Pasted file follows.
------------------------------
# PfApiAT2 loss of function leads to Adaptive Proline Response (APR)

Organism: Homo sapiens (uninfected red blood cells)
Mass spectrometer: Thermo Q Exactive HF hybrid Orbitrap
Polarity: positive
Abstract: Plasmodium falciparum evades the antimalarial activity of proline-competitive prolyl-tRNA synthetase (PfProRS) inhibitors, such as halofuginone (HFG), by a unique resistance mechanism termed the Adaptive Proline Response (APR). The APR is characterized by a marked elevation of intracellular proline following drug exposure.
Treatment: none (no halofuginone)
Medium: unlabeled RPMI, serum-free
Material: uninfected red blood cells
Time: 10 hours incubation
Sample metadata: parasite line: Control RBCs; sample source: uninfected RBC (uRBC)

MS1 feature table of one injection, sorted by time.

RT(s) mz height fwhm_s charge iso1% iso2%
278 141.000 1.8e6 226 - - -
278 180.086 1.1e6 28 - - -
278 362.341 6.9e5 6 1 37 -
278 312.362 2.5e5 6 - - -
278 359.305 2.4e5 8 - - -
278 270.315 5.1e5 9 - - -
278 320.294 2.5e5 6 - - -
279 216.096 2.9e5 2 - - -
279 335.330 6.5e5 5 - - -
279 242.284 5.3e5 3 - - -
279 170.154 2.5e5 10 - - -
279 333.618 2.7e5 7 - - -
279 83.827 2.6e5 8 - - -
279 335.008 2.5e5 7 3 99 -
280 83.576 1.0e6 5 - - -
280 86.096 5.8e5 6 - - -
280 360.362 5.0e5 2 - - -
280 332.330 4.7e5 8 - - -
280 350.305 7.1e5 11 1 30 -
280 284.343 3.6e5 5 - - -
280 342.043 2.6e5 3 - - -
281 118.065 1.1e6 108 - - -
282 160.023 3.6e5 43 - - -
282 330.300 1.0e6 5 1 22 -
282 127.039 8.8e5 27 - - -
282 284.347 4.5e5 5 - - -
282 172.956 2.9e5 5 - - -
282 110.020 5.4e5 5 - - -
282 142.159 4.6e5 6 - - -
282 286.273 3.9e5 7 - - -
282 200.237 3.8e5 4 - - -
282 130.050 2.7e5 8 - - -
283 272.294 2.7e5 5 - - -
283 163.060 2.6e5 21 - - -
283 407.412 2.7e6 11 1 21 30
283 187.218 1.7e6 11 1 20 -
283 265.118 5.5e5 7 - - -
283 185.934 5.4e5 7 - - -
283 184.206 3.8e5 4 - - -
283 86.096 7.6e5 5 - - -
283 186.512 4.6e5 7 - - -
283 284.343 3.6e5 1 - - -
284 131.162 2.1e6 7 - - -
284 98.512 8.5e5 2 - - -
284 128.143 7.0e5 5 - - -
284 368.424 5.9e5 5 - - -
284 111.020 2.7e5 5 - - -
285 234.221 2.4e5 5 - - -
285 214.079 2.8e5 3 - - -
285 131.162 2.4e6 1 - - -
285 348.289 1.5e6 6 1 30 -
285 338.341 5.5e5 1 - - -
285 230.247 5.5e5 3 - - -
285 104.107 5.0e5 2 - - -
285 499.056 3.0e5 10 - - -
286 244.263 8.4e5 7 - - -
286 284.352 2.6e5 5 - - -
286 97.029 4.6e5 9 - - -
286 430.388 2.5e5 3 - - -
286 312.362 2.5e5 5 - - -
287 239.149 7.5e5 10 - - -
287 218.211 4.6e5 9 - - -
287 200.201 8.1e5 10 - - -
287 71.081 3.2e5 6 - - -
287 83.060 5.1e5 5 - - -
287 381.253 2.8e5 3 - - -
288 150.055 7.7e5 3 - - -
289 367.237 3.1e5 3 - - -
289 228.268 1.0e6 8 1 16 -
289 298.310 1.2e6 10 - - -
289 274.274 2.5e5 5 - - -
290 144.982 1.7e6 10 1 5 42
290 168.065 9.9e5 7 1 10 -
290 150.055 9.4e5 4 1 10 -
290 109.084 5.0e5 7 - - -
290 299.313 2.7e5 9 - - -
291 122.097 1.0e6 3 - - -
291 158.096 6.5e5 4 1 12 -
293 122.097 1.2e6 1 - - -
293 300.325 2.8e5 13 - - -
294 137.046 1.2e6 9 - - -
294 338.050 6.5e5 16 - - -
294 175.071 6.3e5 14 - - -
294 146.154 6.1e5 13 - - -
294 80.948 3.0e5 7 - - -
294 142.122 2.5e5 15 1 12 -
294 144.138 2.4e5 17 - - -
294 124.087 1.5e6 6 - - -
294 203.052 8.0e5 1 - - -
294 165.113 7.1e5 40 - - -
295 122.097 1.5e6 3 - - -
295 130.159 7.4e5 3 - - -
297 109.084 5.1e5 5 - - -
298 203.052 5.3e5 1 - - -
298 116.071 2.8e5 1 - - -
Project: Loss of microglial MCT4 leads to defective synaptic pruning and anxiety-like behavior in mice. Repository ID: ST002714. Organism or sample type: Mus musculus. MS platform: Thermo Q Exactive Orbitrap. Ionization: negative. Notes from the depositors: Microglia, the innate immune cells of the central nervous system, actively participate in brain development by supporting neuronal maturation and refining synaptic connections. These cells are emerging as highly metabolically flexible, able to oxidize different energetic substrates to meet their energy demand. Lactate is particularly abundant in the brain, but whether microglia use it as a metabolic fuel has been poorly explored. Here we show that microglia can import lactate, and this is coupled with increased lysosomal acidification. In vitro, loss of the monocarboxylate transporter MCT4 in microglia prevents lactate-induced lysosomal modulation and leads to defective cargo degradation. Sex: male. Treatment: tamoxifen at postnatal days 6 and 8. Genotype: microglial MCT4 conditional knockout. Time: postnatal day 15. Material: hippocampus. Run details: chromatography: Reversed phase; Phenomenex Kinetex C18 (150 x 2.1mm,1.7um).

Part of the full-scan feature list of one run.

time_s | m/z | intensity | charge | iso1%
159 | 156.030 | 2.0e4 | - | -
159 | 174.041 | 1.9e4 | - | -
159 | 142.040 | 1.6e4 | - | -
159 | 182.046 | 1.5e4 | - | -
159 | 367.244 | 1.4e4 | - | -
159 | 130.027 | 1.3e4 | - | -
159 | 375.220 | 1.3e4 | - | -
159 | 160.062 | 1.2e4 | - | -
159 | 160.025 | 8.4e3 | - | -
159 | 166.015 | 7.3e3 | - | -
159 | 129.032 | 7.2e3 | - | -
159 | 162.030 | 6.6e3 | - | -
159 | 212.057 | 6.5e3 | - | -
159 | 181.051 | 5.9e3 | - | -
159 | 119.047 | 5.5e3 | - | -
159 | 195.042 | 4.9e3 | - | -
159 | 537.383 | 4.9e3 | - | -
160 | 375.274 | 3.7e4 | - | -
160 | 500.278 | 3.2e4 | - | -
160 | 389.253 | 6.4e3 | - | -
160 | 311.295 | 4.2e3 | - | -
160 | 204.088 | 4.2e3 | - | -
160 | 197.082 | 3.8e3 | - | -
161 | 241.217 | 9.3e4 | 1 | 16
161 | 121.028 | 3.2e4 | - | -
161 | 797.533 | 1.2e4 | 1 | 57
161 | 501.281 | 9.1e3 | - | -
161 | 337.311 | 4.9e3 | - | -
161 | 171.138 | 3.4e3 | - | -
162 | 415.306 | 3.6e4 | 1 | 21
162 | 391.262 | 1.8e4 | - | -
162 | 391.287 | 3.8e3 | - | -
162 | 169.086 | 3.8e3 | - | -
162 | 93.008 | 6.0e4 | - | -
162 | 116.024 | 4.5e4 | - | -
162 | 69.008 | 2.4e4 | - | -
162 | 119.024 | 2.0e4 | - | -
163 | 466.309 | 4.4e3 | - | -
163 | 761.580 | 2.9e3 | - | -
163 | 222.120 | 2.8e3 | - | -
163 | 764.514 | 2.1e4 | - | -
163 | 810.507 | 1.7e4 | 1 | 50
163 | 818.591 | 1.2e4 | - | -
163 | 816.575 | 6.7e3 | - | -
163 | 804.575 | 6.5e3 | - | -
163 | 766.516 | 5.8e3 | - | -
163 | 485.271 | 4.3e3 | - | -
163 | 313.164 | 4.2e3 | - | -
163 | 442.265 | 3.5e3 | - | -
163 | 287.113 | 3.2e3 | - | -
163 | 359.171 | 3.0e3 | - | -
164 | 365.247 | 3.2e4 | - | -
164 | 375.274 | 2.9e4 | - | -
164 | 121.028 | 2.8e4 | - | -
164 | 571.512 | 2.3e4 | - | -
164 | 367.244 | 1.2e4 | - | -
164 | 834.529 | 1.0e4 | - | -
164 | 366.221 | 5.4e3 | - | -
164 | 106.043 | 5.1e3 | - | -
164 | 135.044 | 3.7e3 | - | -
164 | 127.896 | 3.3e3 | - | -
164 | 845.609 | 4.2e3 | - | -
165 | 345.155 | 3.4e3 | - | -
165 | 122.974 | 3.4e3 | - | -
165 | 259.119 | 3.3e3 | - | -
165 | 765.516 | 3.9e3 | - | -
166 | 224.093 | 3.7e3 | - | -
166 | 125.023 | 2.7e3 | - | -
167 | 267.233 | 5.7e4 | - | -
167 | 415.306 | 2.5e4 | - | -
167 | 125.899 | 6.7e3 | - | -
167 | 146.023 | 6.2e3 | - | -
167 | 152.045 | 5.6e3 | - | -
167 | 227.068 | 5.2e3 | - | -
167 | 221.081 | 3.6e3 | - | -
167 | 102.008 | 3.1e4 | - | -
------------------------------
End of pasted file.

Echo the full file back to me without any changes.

# PfApiAT2 loss of function leads to Adaptive Proline Response (APR)

Organism: Homo sapiens (uninfected red blood cells)
Mass spectrometer: Thermo Q Exactive HF hybrid Orbitrap
Polarity: positive
Abstract: Plasmodium falciparum evades the antimalarial activity of proline-competitive prolyl-tRNA synthetase (PfProRS) inhibitors, such as halofuginone (HFG), by a unique resistance mechanism termed the Adaptive Proline Response (APR). The APR is characterized by a marked elevation of intracellular proline following drug exposure.
Treatment: none (no halofuginone)
Medium: unlabeled RPMI, serum-free
Material: uninfected red blood cells
Time: 10 hours incubation
Sample metadata: parasite line: Control RBCs; sample source: uninfected RBC (uRBC)

MS1 feature table of one injection, sorted by time.

RT(s) mz height fwhm_s charge iso1% iso2%
278 141.000 1.8e6 226 - - -
278 180.086 1.1e6 28 - - -
278 362.341 6.9e5 6 1 37 -
278 312.362 2.5e5 6 - - -
278 359.305 2.4e5 8 - - -
278 270.315 5.1e5 9 - - -
278 320.294 2.5e5 6 - - -
279 216.096 2.9e5 2 - - -
279 335.330 6.5e5 5 - - -
279 242.284 5.3e5 3 - - -
279 170.154 2.5e5 10 - - -
279 333.618 2.7e5 7 - - -
279 83.827 2.6e5 8 - - -
279 335.008 2.5e5 7 3 99 -
280 83.576 1.0e6 5 - - -
280 86.096 5.8e5 6 - - -
280 360.362 5.0e5 2 - - -
280 332.330 4.7e5 8 - - -
280 350.305 7.1e5 11 1 30 -
280 284.343 3.6e5 5 - - -
280 342.043 2.6e5 3 - - -
281 118.065 1.1e6 108 - - -
282 160.023 3.6e5 43 - - -
282 330.300 1.0e6 5 1 22 -
282 127.039 8.8e5 27 - - -
282 284.347 4.5e5 5 - - -
282 172.956 2.9e5 5 - - -
282 110.020 5.4e5 5 - - -
282 142.159 4.6e5 6 - - -
282 286.273 3.9e5 7 - - -
282 200.237 3.8e5 4 - - -
282 130.050 2.7e5 8 - - -
283 272.294 2.7e5 5 - - -
283 163.060 2.6e5 21 - - -
283 407.412 2.7e6 11 1 21 30
283 187.218 1.7e6 11 1 20 -
283 265.118 5.5e5 7 - - -
283 185.934 5.4e5 7 - - -
283 184.206 3.8e5 4 - - -
283 86.096 7.6e5 5 - - -
283 186.512 4.6e5 7 - - -
283 284.343 3.6e5 1 - - -
284 131.162 2.1e6 7 - - -
284 98.512 8.5e5 2 - - -
284 128.143 7.0e5 5 - - -
284 368.424 5.9e5 5 - - -
284 111.020 2.7e5 5 - - -
285 234.221 2.4e5 5 - - -
285 214.079 2.8e5 3 - - -
285 131.162 2.4e6 1 - - -
285 348.289 1.5e6 6 1 30 -
285 338.341 5.5e5 1 - - -
285 230.247 5.5e5 3 - - -
285 104.107 5.0e5 2 - - -
285 499.056 3.0e5 10 - - -
286 244.263 8.4e5 7 - - -
286 284.352 2.6e5 5 - - -
286 97.029 4.6e5 9 - - -
286 430.388 2.5e5 3 - - -
286 312.362 2.5e5 5 - - -
287 239.149 7.5e5 10 - - -
287 218.211 4.6e5 9 - - -
287 200.201 8.1e5 10 - - -
287 71.081 3.2e5 6 - - -
287 83.060 5.1e5 5 - - -
287 381.253 2.8e5 3 - - -
288 150.055 7.7e5 3 - - -
289 367.237 3.1e5 3 - - -
289 228.268 1.0e6 8 1 16 -
289 298.310 1.2e6 10 - - -
289 274.274 2.5e5 5 - - -
290 144.982 1.7e6 10 1 5 42
290 168.065 9.9e5 7 1 10 -
290 150.055 9.4e5 4 1 10 -
290 109.084 5.0e5 7 - - -
290 299.313 2.7e5 9 - - -
291 122.097 1.0e6 3 - - -
291 158.096 6.5e5 4 1 12 -
293 122.097 1.2e6 1 - - -
293 300.325 2.8e5 13 - - -
294 137.046 1.2e6 9 - - -
294 338.050 6.5e5 16 - - -
294 175.071 6.3e5 14 - - -
294 146.154 6.1e5 13 - - -
294 80.948 3.0e5 7 - - -
294 142.122 2.5e5 15 1 12 -
294 144.138 2.4e5 17 - - -
294 124.087 1.5e6 6 - - -
294 203.052 8.0e5 1 - - -
294 165.113 7.1e5 40 - - -
295 122.097 1.5e6 3 - - -
295 130.159 7.4e5 3 - - -
297 109.084 5.1e5 5 - - -
298 203.052 5.3e5 1 - - -
298 116.071 2.8e5 1 - - -
Project: Loss of microglial MCT4 leads to defective synaptic pruning and anxiety-like behavior in mice. Repository ID: ST002714. Organism or sample type: Mus musculus. MS platform: Thermo Q Exactive Orbitrap. Ionization: negative. Notes from the depositors: Microglia, the innate immune cells of the central nervous system, actively participate in brain development by supporting neuronal maturation and refining synaptic connections. These cells are emerging as highly metabolically flexible, able to oxidize different energetic substrates to meet their energy demand. Lactate is particularly abundant in the brain, but whether microglia use it as a metabolic fuel has been poorly explored. Here we show that microglia can import lactate, and this is coupled with increased lysosomal acidification. In vitro, loss of the monocarboxylate transporter MCT4 in microglia prevents lactate-induced lysosomal modulation and leads to defective cargo degradation. Sex: male. Treatment: tamoxifen at postnatal days 6 and 8. Genotype: microglial MCT4 conditional knockout. Time: postnatal day 15. Material: hippocampus. Run details: chromatography: Reversed phase; Phenomenex Kinetex C18 (150 x 2.1mm,1.7um).

Part of the full-scan feature list of one run.

time_s | m/z | intensity | charge | iso1%
159 | 156.030 | 2.0e4 | - | -
159 | 174.041 | 1.9e4 | - | -
159 | 142.040 | 1.6e4 | - | -
159 | 182.046 | 1.5e4 | - | -
159 | 367.244 | 1.4e4 | - | -
159 | 130.027 | 1.3e4 | - | -
159 | 375.220 | 1.3e4 | - | -
159 | 160.062 | 1.2e4 | - | -
159 | 160.025 | 8.4e3 | - | -
159 | 166.015 | 7.3e3 | - | -
159 | 129.032 | 7.2e3 | - | -
159 | 162.030 | 6.6e3 | - | -
159 | 212.057 | 6.5e3 | - | -
159 | 181.051 | 5.9e3 | - | -
159 | 119.047 | 5.5e3 | - | -
159 | 195.042 | 4.9e3 | - | -
159 | 537.383 | 4.9e3 | - | -
160 | 375.274 | 3.7e4 | - | -
160 | 500.278 | 3.2e4 | - | -
160 | 389.253 | 6.4e3 | - | -
160 | 311.295 | 4.2e3 | - | -
160 | 204.088 | 4.2e3 | - | -
160 | 197.082 | 3.8e3 | - | -
161 | 241.217 | 9.3e4 | 1 | 16
161 | 121.028 | 3.2e4 | - | -
161 | 797.533 | 1.2e4 | 1 | 57
161 | 501.281 | 9.1e3 | - | -
161 | 337.311 | 4.9e3 | - | -
161 | 171.138 | 3.4e3 | - | -
162 | 415.306 | 3.6e4 | 1 | 21
162 | 391.262 | 1.8e4 | - | -
162 | 391.287 | 3.8e3 | - | -
162 | 169.086 | 3.8e3 | - | -
162 | 93.008 | 6.0e4 | - | -
162 | 116.024 | 4.5e4 | - | -
162 | 69.008 | 2.4e4 | - | -
162 | 119.024 | 2.0e4 | - | -
163 | 466.309 | 4.4e3 | - | -
163 | 761.580 | 2.9e3 | - | -
163 | 222.120 | 2.8e3 | - | -
163 | 764.514 | 2.1e4 | - | -
163 | 810.507 | 1.7e4 | 1 | 50
163 | 818.591 | 1.2e4 | - | -
163 | 816.575 | 6.7e3 | - | -
163 | 804.575 | 6.5e3 | - | -
163 | 766.516 | 5.8e3 | - | -
163 | 485.271 | 4.3e3 | - | -
163 | 313.164 | 4.2e3 | - | -
163 | 442.265 | 3.5e3 | - | -
163 | 287.113 | 3.2e3 | - | -
163 | 359.171 | 3.0e3 | - | -
164 | 365.247 | 3.2e4 | - | -
164 | 375.274 | 2.9e4 | - | -
164 | 121.028 | 2.8e4 | - | -
164 | 571.512 | 2.3e4 | - | -
164 | 367.244 | 1.2e4 | - | -
164 | 834.529 | 1.0e4 | - | -
164 | 366.221 | 5.4e3 | - | -
164 | 106.043 | 5.1e3 | - | -
164 | 135.044 | 3.7e3 | - | -
164 | 127.896 | 3.3e3 | - | -
164 | 845.609 | 4.2e3 | - | -
165 | 345.155 | 3.4e3 | - | -
165 | 122.974 | 3.4e3 | - | -
165 | 259.119 | 3.3e3 | - | -
165 | 765.516 | 3.9e3 | - | -
166 | 224.093 | 3.7e3 | - | -
166 | 125.023 | 2.7e3 | - | -
167 | 267.233 | 5.7e4 | - | -
167 | 415.306 | 2.5e4 | - | -
167 | 125.899 | 6.7e3 | - | -
167 | 146.023 | 6.2e3 | - | -
167 | 152.045 | 5.6e3 | - | -
167 | 227.068 | 5.2e3 | - | -
167 | 221.081 | 3.6e3 | - | -
167 | 102.008 | 3.1e4 | - | -